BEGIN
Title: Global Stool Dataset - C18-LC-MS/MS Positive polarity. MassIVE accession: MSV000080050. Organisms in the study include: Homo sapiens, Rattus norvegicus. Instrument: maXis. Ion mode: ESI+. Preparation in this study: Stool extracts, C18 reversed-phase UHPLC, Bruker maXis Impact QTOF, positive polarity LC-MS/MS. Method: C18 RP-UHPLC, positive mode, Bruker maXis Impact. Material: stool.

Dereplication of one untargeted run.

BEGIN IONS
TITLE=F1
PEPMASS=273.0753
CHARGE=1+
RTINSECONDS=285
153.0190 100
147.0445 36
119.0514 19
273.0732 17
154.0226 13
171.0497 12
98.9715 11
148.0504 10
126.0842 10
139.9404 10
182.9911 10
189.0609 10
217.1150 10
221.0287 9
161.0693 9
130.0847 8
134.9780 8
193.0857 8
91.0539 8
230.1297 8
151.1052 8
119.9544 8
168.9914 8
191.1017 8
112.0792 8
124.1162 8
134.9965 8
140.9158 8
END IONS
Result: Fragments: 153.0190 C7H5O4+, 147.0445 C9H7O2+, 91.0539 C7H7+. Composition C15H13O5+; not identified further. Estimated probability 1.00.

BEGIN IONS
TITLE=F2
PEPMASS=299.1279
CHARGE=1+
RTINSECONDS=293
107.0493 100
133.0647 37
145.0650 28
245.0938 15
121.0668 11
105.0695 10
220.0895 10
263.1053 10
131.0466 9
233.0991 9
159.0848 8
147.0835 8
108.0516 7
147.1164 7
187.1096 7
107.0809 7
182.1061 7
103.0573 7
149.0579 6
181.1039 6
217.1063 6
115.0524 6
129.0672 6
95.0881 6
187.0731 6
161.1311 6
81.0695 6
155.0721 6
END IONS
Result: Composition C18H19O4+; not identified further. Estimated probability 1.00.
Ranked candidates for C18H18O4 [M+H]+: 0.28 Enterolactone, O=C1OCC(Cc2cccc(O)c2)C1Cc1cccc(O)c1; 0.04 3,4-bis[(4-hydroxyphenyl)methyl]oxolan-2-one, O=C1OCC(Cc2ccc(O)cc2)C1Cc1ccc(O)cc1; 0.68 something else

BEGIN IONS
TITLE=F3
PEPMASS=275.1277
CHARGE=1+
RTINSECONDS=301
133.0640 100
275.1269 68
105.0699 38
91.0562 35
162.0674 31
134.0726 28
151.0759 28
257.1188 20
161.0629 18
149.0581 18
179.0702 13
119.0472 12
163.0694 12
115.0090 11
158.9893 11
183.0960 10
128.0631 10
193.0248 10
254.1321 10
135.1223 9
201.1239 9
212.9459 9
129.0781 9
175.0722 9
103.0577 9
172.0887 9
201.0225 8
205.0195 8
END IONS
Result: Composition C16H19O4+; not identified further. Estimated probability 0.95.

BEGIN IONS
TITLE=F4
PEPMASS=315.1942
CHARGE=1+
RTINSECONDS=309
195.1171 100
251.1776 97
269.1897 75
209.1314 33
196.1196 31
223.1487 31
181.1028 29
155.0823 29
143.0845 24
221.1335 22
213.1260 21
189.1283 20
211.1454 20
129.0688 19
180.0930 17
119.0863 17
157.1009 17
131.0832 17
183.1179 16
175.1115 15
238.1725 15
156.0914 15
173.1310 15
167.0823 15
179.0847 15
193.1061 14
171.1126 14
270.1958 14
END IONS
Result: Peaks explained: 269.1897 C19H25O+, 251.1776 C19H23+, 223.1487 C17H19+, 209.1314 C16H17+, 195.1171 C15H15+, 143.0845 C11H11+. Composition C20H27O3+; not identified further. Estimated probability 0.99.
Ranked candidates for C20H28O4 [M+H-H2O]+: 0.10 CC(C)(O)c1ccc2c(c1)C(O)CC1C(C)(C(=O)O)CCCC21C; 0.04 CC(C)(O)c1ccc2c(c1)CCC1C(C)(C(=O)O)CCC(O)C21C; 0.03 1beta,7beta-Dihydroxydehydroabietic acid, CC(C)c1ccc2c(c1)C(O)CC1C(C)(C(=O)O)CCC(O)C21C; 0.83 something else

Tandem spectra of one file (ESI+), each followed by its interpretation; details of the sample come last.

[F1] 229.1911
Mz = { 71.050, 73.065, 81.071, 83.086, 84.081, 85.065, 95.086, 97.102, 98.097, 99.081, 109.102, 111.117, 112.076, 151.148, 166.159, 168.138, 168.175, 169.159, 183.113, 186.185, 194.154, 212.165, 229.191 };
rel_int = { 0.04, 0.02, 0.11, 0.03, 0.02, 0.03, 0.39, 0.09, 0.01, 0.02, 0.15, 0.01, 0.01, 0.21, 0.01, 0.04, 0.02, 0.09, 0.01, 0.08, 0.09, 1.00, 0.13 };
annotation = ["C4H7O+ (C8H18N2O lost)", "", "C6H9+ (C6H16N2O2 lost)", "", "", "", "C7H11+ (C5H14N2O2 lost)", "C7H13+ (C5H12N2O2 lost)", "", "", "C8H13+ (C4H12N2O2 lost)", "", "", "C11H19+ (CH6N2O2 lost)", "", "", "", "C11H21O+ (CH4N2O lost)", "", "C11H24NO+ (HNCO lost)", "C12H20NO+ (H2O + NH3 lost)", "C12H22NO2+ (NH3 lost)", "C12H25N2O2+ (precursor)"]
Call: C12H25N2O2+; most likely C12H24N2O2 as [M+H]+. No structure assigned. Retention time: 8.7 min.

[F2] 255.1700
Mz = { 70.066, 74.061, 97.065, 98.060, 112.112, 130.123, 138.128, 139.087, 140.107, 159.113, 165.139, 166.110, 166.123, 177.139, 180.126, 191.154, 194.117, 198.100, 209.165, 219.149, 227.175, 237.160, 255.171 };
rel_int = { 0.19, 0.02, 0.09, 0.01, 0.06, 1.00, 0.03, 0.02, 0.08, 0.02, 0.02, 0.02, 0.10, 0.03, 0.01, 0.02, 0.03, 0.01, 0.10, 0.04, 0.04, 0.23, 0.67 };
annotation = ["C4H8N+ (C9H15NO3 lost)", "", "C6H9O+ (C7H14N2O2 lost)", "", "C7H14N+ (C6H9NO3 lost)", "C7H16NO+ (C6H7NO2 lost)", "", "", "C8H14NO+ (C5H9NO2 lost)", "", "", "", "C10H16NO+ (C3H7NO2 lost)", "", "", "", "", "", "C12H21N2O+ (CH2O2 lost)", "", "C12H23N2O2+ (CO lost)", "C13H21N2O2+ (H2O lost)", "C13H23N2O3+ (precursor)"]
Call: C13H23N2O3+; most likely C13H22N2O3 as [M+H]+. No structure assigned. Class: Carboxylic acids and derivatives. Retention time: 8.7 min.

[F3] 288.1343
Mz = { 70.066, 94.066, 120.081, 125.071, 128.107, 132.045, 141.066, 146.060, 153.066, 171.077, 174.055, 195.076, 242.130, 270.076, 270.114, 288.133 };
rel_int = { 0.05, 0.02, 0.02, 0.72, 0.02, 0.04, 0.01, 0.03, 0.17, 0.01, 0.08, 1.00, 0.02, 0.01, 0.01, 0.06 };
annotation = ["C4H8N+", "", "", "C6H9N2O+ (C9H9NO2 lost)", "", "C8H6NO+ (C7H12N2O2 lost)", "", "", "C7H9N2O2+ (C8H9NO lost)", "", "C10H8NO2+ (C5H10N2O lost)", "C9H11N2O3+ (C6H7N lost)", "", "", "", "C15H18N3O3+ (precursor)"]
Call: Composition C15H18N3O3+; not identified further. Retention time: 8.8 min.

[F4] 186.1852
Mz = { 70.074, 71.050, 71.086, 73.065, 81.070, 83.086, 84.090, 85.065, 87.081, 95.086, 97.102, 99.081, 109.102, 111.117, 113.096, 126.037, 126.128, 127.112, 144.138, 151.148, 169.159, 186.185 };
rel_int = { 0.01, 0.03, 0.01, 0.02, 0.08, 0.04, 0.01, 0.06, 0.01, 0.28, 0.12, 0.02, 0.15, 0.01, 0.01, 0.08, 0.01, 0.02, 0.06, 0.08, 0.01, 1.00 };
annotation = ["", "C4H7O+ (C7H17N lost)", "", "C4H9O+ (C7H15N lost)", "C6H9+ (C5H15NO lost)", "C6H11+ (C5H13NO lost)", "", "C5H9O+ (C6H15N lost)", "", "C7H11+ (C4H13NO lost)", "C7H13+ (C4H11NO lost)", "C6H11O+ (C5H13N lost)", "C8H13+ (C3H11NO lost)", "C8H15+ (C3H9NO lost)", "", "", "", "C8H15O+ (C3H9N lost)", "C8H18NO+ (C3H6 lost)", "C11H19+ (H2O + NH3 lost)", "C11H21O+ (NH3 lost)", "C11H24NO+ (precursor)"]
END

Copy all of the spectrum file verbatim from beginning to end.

Title: Global Stool Dataset - C18-LC-MS/MS Positive polarity. MassIVE accession: MSV000080050. Organisms in the study include: Homo sapiens, Rattus norvegicus. Instrument: maXis. Ion mode: ESI+. Preparation in this study: Stool extracts, C18 reversed-phase UHPLC, Bruker maXis Impact QTOF, positive polarity LC-MS/MS. Method: C18 RP-UHPLC, positive mode, Bruker maXis Impact. Material: stool.

Dereplication of one untargeted run.

BEGIN IONS
TITLE=F1
PEPMASS=273.0753
CHARGE=1+
RTINSECONDS=285
153.0190 100
147.0445 36
119.0514 19
273.0732 17
154.0226 13
171.0497 12
98.9715 11
148.0504 10
126.0842 10
139.9404 10
182.9911 10
189.0609 10
217.1150 10
221.0287 9
161.0693 9
130.0847 8
134.9780 8
193.0857 8
91.0539 8
230.1297 8
151.1052 8
119.9544 8
168.9914 8
191.1017 8
112.0792 8
124.1162 8
134.9965 8
140.9158 8
END IONS
Result: Fragments: 153.0190 C7H5O4+, 147.0445 C9H7O2+, 91.0539 C7H7+. Composition C15H13O5+; not identified further. Estimated probability 1.00.

BEGIN IONS
TITLE=F2
PEPMASS=299.1279
CHARGE=1+
RTINSECONDS=293
107.0493 100
133.0647 37
145.0650 28
245.0938 15
121.0668 11
105.0695 10
220.0895 10
263.1053 10
131.0466 9
233.0991 9
159.0848 8
147.0835 8
108.0516 7
147.1164 7
187.1096 7
107.0809 7
182.1061 7
103.0573 7
149.0579 6
181.1039 6
217.1063 6
115.0524 6
129.0672 6
95.0881 6
187.0731 6
161.1311 6
81.0695 6
155.0721 6
END IONS
Result: Composition C18H19O4+; not identified further. Estimated probability 1.00.
Ranked candidates for C18H18O4 [M+H]+: 0.28 Enterolactone, O=C1OCC(Cc2cccc(O)c2)C1Cc1cccc(O)c1; 0.04 3,4-bis[(4-hydroxyphenyl)methyl]oxolan-2-one, O=C1OCC(Cc2ccc(O)cc2)C1Cc1ccc(O)cc1; 0.68 something else

BEGIN IONS
TITLE=F3
PEPMASS=275.1277
CHARGE=1+
RTINSECONDS=301
133.0640 100
275.1269 68
105.0699 38
91.0562 35
162.0674 31
134.0726 28
151.0759 28
257.1188 20
161.0629 18
149.0581 18
179.0702 13
119.0472 12
163.0694 12
115.0090 11
158.9893 11
183.0960 10
128.0631 10
193.0248 10
254.1321 10
135.1223 9
201.1239 9
212.9459 9
129.0781 9
175.0722 9
103.0577 9
172.0887 9
201.0225 8
205.0195 8
END IONS
Result: Composition C16H19O4+; not identified further. Estimated probability 0.95.

BEGIN IONS
TITLE=F4
PEPMASS=315.1942
CHARGE=1+
RTINSECONDS=309
195.1171 100
251.1776 97
269.1897 75
209.1314 33
196.1196 31
223.1487 31
181.1028 29
155.0823 29
143.0845 24
221.1335 22
213.1260 21
189.1283 20
211.1454 20
129.0688 19
180.0930 17
119.0863 17
157.1009 17
131.0832 17
183.1179 16
175.1115 15
238.1725 15
156.0914 15
173.1310 15
167.0823 15
179.0847 15
193.1061 14
171.1126 14
270.1958 14
END IONS
Result: Peaks explained: 269.1897 C19H25O+, 251.1776 C19H23+, 223.1487 C17H19+, 209.1314 C16H17+, 195.1171 C15H15+, 143.0845 C11H11+. Composition C20H27O3+; not identified further. Estimated probability 0.99.
Ranked candidates for C20H28O4 [M+H-H2O]+: 0.10 CC(C)(O)c1ccc2c(c1)C(O)CC1C(C)(C(=O)O)CCCC21C; 0.04 CC(C)(O)c1ccc2c(c1)CCC1C(C)(C(=O)O)CCC(O)C21C; 0.03 1beta,7beta-Dihydroxydehydroabietic acid, CC(C)c1ccc2c(c1)C(O)CC1C(C)(C(=O)O)CCC(O)C21C; 0.83 something else

Tandem spectra of one file (ESI+), each followed by its interpretation; details of the sample come last.

[F1] 229.1911
Mz = { 71.050, 73.065, 81.071, 83.086, 84.081, 85.065, 95.086, 97.102, 98.097, 99.081, 109.102, 111.117, 112.076, 151.148, 166.159, 168.138, 168.175, 169.159, 183.113, 186.185, 194.154, 212.165, 229.191 };
rel_int = { 0.04, 0.02, 0.11, 0.03, 0.02, 0.03, 0.39, 0.09, 0.01, 0.02, 0.15, 0.01, 0.01, 0.21, 0.01, 0.04, 0.02, 0.09, 0.01, 0.08, 0.09, 1.00, 0.13 };
annotation = ["C4H7O+ (C8H18N2O lost)", "", "C6H9+ (C6H16N2O2 lost)", "", "", "", "C7H11+ (C5H14N2O2 lost)", "C7H13+ (C5H12N2O2 lost)", "", "", "C8H13+ (C4H12N2O2 lost)", "", "", "C11H19+ (CH6N2O2 lost)", "", "", "", "C11H21O+ (CH4N2O lost)", "", "C11H24NO+ (HNCO lost)", "C12H20NO+ (H2O + NH3 lost)", "C12H22NO2+ (NH3 lost)", "C12H25N2O2+ (precursor)"]
Call: C12H25N2O2+; most likely C12H24N2O2 as [M+H]+. No structure assigned. Retention time: 8.7 min.

[F2] 255.1700
Mz = { 70.066, 74.061, 97.065, 98.060, 112.112, 130.123, 138.128, 139.087, 140.107, 159.113, 165.139, 166.110, 166.123, 177.139, 180.126, 191.154, 194.117, 198.100, 209.165, 219.149, 227.175, 237.160, 255.171 };
rel_int = { 0.19, 0.02, 0.09, 0.01, 0.06, 1.00, 0.03, 0.02, 0.08, 0.02, 0.02, 0.02, 0.10, 0.03, 0.01, 0.02, 0.03, 0.01, 0.10, 0.04, 0.04, 0.23, 0.67 };
annotation = ["C4H8N+ (C9H15NO3 lost)", "", "C6H9O+ (C7H14N2O2 lost)", "", "C7H14N+ (C6H9NO3 lost)", "C7H16NO+ (C6H7NO2 lost)", "", "", "C8H14NO+ (C5H9NO2 lost)", "", "", "", "C10H16NO+ (C3H7NO2 lost)", "", "", "", "", "", "C12H21N2O+ (CH2O2 lost)", "", "C12H23N2O2+ (CO lost)", "C13H21N2O2+ (H2O lost)", "C13H23N2O3+ (precursor)"]
Call: C13H23N2O3+; most likely C13H22N2O3 as [M+H]+. No structure assigned. Class: Carboxylic acids and derivatives. Retention time: 8.7 min.

[F3] 288.1343
Mz = { 70.066, 94.066, 120.081, 125.071, 128.107, 132.045, 141.066, 146.060, 153.066, 171.077, 174.055, 195.076, 242.130, 270.076, 270.114, 288.133 };
rel_int = { 0.05, 0.02, 0.02, 0.72, 0.02, 0.04, 0.01, 0.03, 0.17, 0.01, 0.08, 1.00, 0.02, 0.01, 0.01, 0.06 };
annotation = ["C4H8N+", "", "", "C6H9N2O+ (C9H9NO2 lost)", "", "C8H6NO+ (C7H12N2O2 lost)", "", "", "C7H9N2O2+ (C8H9NO lost)", "", "C10H8NO2+ (C5H10N2O lost)", "C9H11N2O3+ (C6H7N lost)", "", "", "", "C15H18N3O3+ (precursor)"]
Call: Composition C15H18N3O3+; not identified further. Retention time: 8.8 min.

[F4] 186.1852
Mz = { 70.074, 71.050, 71.086, 73.065, 81.070, 83.086, 84.090, 85.065, 87.081, 95.086, 97.102, 99.081, 109.102, 111.117, 113.096, 126.037, 126.128, 127.112, 144.138, 151.148, 169.159, 186.185 };
rel_int = { 0.01, 0.03, 0.01, 0.02, 0.08, 0.04, 0.01, 0.06, 0.01, 0.28, 0.12, 0.02, 0.15, 0.01, 0.01, 0.08, 0.01, 0.02, 0.06, 0.08, 0.01, 1.00 };
annotation = ["", "C4H7O+ (C7H17N lost)", "", "C4H9O+ (C7H15N lost)", "C6H9+ (C5H15NO lost)", "C6H11+ (C5H13NO lost)", "", "C5H9O+ (C6H15N lost)", "", "C7H11+ (C4H13NO lost)", "C7H13+ (C4H11NO lost)", "C6H11O+ (C5H13N lost)", "C8H13+ (C3H11NO lost)", "C8H15+ (C3H9NO lost)", "", "", "", "C8H15O+ (C3H9N lost)", "C8H18NO+ (C3H6 lost)", "C11H19+ (H2O + NH3 lost)", "C11H21O+ (NH3 lost)", "C11H24NO+ (precursor)"]